Rolls-Royce plans to slash at least 9,000 jobs, or over a sixth of its workforce, in the recent blows to the UK economy and aviation industry has been hit by the ongoing coronavirus crisis.
The company makes engines for planes including Boeing 787 and Airbus 350. It said on Wednesday it could also shut down factories as it shrinks to fit the smaller market it expects to cope from the crisis.
Airlines and their supplies have been one of the hardest hit businesses by coronavirus lockdowns to contain the pandemic, with passenger air travel grinding to a virtual stop.
The UK, like many other economies, is also getting ready for a deep recession, with jobless claims in April leaping to the highest in almost 24 years. “We have to decrease our cost base and adapt to the new world, matching our capacity with expected demand,” Rolls-Royce chief executive Warren East informed reporters, revealing the company’s biggest round of cuts since privatization in 1987.
The 9,000 jobs, out of a worldwide staff of 52,000, will go predominantly from Rolls’s civil aerospace business, which generates just more than half of its 15 billion pounds ($18 billion) of yearly revenues.
Rolls stated it was targeting 1.3 billion pounds ($1.59 billion) of annual cost savings, with about 700 million coming from layoffs including other cuts that could include factory closures.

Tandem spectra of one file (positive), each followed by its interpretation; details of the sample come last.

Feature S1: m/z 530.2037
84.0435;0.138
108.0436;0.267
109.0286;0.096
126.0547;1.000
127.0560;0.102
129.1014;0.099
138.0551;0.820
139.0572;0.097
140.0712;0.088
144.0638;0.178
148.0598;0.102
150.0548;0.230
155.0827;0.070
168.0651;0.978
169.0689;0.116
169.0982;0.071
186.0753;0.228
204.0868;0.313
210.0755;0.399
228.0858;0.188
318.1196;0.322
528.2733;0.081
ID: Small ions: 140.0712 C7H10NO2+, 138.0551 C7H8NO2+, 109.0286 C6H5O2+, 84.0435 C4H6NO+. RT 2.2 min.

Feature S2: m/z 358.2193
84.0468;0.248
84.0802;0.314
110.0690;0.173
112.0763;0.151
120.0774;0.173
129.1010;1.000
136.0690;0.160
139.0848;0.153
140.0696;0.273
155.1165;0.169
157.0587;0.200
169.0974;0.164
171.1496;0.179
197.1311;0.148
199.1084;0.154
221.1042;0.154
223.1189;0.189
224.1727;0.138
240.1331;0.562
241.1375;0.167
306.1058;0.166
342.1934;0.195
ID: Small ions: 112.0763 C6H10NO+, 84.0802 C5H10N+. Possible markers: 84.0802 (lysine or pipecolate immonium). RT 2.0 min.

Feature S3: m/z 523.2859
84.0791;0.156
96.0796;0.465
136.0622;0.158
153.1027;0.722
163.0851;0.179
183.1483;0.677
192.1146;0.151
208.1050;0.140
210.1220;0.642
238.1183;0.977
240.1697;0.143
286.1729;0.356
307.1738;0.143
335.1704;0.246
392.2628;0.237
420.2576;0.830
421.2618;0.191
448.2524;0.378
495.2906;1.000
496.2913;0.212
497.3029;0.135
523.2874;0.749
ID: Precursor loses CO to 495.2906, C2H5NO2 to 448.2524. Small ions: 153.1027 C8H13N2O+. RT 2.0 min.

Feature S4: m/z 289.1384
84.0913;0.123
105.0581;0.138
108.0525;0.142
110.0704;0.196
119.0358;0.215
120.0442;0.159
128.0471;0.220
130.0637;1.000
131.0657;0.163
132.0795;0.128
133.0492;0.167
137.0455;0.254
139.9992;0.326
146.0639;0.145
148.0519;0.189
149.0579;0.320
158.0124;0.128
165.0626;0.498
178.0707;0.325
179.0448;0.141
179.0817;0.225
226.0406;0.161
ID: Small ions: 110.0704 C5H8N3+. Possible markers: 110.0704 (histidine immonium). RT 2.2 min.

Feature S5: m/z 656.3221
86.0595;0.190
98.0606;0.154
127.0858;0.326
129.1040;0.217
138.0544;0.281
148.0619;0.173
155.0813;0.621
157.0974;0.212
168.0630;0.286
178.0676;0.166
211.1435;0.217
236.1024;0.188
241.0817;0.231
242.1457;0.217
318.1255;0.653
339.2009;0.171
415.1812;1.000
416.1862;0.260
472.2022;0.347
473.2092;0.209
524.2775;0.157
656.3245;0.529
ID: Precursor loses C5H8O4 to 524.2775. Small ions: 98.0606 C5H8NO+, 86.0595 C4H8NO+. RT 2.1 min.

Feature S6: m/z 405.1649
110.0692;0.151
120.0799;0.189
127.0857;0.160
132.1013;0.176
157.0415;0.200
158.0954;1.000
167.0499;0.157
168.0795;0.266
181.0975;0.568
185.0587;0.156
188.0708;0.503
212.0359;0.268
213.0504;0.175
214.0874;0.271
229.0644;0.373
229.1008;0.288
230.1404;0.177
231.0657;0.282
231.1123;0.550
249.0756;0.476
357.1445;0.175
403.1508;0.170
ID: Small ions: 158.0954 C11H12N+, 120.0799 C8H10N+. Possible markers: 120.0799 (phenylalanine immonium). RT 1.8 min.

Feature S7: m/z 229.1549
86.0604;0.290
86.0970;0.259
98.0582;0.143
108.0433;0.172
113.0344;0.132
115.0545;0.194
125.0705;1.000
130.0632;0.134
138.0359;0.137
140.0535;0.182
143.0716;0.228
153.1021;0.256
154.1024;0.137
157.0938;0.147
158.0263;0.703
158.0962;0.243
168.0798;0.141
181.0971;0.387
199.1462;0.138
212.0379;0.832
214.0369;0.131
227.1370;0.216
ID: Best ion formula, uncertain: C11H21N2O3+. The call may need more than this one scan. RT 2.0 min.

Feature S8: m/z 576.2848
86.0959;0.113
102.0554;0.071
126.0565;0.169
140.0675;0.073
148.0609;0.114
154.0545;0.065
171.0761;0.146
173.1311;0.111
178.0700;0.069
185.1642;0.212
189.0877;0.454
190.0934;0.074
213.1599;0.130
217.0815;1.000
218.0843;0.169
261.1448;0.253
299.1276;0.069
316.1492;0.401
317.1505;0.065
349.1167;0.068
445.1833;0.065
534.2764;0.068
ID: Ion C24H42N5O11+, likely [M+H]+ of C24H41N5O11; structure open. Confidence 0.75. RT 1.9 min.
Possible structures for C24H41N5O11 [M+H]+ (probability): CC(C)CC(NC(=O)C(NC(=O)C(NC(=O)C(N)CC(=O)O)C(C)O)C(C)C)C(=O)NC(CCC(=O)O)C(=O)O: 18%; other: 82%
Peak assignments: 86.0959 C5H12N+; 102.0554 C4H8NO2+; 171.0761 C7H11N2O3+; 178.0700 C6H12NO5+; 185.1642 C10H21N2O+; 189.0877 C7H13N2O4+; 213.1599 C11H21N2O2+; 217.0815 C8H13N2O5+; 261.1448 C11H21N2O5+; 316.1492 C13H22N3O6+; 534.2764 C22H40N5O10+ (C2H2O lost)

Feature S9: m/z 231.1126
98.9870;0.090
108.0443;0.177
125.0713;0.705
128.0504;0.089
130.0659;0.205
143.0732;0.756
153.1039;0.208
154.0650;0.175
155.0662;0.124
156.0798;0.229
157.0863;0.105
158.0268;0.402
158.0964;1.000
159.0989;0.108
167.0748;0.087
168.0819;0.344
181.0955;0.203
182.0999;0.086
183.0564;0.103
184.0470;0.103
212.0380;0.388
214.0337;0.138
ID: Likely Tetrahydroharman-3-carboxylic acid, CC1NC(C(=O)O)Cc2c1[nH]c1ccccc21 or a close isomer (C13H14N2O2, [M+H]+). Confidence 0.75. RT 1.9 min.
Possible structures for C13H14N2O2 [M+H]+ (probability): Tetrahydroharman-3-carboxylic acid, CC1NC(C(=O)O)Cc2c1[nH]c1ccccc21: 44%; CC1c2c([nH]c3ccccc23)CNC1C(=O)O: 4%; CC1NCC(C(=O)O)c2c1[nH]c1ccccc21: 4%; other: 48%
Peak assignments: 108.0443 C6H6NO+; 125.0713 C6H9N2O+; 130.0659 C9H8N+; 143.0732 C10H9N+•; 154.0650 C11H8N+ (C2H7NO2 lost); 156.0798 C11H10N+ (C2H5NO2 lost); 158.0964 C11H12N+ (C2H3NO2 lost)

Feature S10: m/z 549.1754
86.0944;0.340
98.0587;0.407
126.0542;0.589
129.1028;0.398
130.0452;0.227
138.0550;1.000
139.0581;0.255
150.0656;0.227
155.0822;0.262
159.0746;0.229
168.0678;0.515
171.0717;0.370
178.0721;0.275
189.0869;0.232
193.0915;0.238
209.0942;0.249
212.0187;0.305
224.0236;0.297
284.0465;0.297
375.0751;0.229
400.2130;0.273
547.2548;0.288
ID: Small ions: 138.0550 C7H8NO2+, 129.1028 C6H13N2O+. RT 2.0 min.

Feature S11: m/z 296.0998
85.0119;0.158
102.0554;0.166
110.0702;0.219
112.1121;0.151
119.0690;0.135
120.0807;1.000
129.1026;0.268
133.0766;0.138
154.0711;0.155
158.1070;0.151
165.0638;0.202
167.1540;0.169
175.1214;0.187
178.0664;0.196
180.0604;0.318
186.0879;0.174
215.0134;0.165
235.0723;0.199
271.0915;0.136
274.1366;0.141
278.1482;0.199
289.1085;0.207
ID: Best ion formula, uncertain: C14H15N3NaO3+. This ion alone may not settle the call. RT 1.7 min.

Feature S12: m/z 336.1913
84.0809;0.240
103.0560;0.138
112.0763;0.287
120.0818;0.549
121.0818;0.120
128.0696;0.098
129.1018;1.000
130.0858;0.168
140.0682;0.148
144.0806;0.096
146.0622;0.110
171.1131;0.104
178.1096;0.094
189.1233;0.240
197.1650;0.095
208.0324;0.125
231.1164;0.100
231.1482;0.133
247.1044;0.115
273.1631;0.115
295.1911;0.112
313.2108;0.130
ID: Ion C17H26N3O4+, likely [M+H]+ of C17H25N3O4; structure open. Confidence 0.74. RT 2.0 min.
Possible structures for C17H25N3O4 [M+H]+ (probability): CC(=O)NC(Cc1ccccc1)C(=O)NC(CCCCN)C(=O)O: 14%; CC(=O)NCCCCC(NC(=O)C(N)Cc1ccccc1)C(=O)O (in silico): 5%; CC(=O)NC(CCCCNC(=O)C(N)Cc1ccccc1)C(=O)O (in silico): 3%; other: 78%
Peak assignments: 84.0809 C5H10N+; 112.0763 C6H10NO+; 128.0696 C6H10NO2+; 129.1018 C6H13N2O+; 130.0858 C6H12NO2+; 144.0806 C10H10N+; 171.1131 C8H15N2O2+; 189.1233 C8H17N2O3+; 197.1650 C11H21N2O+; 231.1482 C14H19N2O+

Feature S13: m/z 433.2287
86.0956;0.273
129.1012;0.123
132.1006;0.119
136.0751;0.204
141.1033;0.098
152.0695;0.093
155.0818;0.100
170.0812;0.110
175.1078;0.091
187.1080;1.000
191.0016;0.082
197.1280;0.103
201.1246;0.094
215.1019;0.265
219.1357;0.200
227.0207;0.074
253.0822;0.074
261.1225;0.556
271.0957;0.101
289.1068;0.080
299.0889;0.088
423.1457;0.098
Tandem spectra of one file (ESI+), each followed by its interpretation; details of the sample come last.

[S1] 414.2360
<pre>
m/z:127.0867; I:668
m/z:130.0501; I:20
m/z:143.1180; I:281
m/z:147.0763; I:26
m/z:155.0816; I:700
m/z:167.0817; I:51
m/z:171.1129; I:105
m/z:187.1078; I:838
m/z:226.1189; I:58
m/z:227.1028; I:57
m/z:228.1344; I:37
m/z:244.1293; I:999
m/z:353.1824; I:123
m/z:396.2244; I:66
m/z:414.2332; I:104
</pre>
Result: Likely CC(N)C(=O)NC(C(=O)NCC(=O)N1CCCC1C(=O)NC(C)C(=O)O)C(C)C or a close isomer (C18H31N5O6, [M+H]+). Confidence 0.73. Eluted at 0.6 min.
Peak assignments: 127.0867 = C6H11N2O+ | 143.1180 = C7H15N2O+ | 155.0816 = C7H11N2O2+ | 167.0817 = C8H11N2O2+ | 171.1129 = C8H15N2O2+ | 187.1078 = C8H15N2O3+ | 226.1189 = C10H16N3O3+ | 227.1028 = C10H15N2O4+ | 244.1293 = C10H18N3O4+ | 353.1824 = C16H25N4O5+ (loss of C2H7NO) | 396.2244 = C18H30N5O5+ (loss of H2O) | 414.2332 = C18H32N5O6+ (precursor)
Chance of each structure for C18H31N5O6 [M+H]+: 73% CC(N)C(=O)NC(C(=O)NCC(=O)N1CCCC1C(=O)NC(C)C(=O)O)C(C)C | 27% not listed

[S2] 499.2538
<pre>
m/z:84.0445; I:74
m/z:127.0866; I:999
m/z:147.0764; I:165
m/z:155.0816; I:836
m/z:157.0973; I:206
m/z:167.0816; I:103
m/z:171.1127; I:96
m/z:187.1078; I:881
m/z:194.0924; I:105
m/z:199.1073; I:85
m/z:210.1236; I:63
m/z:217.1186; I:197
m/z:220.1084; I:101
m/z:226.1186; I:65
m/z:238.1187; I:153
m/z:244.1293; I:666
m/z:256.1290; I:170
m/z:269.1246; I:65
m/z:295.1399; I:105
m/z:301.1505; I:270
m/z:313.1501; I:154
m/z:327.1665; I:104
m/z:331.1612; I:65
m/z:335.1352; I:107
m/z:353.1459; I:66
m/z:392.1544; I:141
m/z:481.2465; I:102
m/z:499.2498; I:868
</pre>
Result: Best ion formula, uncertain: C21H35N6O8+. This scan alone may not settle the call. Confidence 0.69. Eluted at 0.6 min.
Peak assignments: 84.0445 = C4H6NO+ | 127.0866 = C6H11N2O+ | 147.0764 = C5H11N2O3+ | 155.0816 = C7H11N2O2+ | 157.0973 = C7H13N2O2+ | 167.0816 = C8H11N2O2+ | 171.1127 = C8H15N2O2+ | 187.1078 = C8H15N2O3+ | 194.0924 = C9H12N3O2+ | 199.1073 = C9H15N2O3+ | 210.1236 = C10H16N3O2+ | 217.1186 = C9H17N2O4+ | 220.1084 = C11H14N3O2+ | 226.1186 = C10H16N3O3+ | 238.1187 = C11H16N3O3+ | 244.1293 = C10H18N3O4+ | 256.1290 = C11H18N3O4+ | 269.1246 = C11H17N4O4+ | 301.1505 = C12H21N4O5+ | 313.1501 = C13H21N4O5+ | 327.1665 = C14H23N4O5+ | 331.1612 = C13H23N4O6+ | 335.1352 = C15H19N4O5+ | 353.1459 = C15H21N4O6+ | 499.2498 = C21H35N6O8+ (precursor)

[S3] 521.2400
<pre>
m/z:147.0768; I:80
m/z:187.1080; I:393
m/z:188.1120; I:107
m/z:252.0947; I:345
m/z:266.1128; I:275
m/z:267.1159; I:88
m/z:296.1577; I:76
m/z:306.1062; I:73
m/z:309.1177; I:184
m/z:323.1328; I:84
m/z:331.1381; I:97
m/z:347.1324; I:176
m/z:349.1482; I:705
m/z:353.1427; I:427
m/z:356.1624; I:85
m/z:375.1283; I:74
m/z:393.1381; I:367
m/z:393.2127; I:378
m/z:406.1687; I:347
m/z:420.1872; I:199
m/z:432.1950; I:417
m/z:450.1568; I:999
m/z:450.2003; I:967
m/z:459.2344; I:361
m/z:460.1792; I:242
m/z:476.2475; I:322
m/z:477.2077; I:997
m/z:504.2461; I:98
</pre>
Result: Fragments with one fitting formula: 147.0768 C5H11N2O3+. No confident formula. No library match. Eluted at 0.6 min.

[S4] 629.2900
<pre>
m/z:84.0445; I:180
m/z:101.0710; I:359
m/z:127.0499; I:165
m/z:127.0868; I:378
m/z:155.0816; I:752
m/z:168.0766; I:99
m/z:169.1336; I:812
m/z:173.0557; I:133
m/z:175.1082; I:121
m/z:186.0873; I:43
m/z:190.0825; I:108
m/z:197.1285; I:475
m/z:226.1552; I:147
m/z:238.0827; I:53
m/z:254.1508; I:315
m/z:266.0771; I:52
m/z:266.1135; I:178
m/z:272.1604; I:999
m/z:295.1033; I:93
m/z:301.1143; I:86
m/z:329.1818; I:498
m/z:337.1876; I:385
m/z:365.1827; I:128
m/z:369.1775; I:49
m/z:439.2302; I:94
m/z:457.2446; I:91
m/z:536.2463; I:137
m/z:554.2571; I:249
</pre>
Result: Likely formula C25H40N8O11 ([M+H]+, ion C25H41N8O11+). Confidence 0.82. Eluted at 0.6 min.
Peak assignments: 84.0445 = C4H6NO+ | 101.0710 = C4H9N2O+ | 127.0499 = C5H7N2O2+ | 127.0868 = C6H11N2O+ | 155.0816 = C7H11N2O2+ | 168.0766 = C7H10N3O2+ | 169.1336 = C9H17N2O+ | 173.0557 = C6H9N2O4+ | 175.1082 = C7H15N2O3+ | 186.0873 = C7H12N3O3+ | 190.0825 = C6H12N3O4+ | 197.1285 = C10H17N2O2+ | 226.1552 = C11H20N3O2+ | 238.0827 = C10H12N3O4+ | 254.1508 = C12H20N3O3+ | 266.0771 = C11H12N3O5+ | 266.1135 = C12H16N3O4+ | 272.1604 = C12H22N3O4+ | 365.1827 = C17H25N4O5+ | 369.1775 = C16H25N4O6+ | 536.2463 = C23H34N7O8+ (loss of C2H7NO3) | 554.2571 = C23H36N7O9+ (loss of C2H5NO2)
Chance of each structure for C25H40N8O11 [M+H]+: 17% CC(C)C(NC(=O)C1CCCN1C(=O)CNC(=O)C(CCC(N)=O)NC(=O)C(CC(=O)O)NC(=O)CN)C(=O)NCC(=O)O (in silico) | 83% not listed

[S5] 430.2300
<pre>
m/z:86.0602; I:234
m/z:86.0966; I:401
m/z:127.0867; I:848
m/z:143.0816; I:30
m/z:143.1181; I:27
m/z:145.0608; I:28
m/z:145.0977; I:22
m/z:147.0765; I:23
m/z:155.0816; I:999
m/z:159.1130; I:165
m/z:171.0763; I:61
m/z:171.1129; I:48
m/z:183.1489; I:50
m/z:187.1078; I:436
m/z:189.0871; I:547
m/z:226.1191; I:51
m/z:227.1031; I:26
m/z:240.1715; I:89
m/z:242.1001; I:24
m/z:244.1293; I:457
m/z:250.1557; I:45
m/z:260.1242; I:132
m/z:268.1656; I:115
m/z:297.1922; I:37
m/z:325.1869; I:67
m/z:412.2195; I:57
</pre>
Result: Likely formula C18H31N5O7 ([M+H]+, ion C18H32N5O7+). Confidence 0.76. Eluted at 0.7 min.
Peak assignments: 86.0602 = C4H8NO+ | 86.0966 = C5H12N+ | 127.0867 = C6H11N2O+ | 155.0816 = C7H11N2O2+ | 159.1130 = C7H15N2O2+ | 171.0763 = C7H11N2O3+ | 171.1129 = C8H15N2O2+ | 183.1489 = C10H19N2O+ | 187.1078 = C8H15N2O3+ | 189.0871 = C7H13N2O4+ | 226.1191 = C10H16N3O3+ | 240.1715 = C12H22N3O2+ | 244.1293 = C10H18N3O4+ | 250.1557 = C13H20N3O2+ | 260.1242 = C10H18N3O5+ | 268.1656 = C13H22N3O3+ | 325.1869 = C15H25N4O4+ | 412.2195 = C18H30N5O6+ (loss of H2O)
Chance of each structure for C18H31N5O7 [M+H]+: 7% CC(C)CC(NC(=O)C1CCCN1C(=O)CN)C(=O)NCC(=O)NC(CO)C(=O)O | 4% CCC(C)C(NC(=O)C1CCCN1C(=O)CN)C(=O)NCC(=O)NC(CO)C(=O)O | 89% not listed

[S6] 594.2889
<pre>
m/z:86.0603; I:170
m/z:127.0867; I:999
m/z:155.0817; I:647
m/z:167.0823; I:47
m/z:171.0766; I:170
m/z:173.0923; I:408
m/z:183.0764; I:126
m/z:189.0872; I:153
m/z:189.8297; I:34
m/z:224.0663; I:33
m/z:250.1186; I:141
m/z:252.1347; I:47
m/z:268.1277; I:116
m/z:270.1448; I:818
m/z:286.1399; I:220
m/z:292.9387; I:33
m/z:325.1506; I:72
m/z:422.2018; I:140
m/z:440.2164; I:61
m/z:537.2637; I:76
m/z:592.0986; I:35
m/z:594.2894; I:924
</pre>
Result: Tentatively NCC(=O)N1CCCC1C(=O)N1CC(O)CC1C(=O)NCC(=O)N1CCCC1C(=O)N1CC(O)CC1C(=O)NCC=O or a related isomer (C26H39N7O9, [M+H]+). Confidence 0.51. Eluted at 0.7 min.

Headquartered in Derby, central England, around two-thirds of Rolls civil aerospace jobs are based in the United Kingdom, East said, adding that was “probably a good first proxy” of where the jobs were going to be lost.
East stated that Rolls had 16 to 17 major civil aerospace manufacturing locations throughout the world, including major presence in Germany and Singapore.
Consultations with unions will now get underway, with job losses are expected as well in office support functions. Rolls’ defence unit will be spared, though, as military demand continues to be strong.
Forecasting air travel will not make a recovery for three to five years, East said Rolls was planning for aviation activity to be about a third less than in the last year.
Government schemes to help pay employees had been useful in the short term, with Rolls’ furloughing 4,000 staff under the UK scheme, but the company needs to plan for a future where its airline customers fly less, East stated.
The cuts come after a 2018 programme to cut 4,600 jobs, although 1,000 job losses outstanding from that round are included in the 9,000. Rolls has also been dealing with a long-running engine problem which forced airlines to put a stop on its planes.
Its shares were last dropped 2%, having dropped 62% this year to 11-year lows.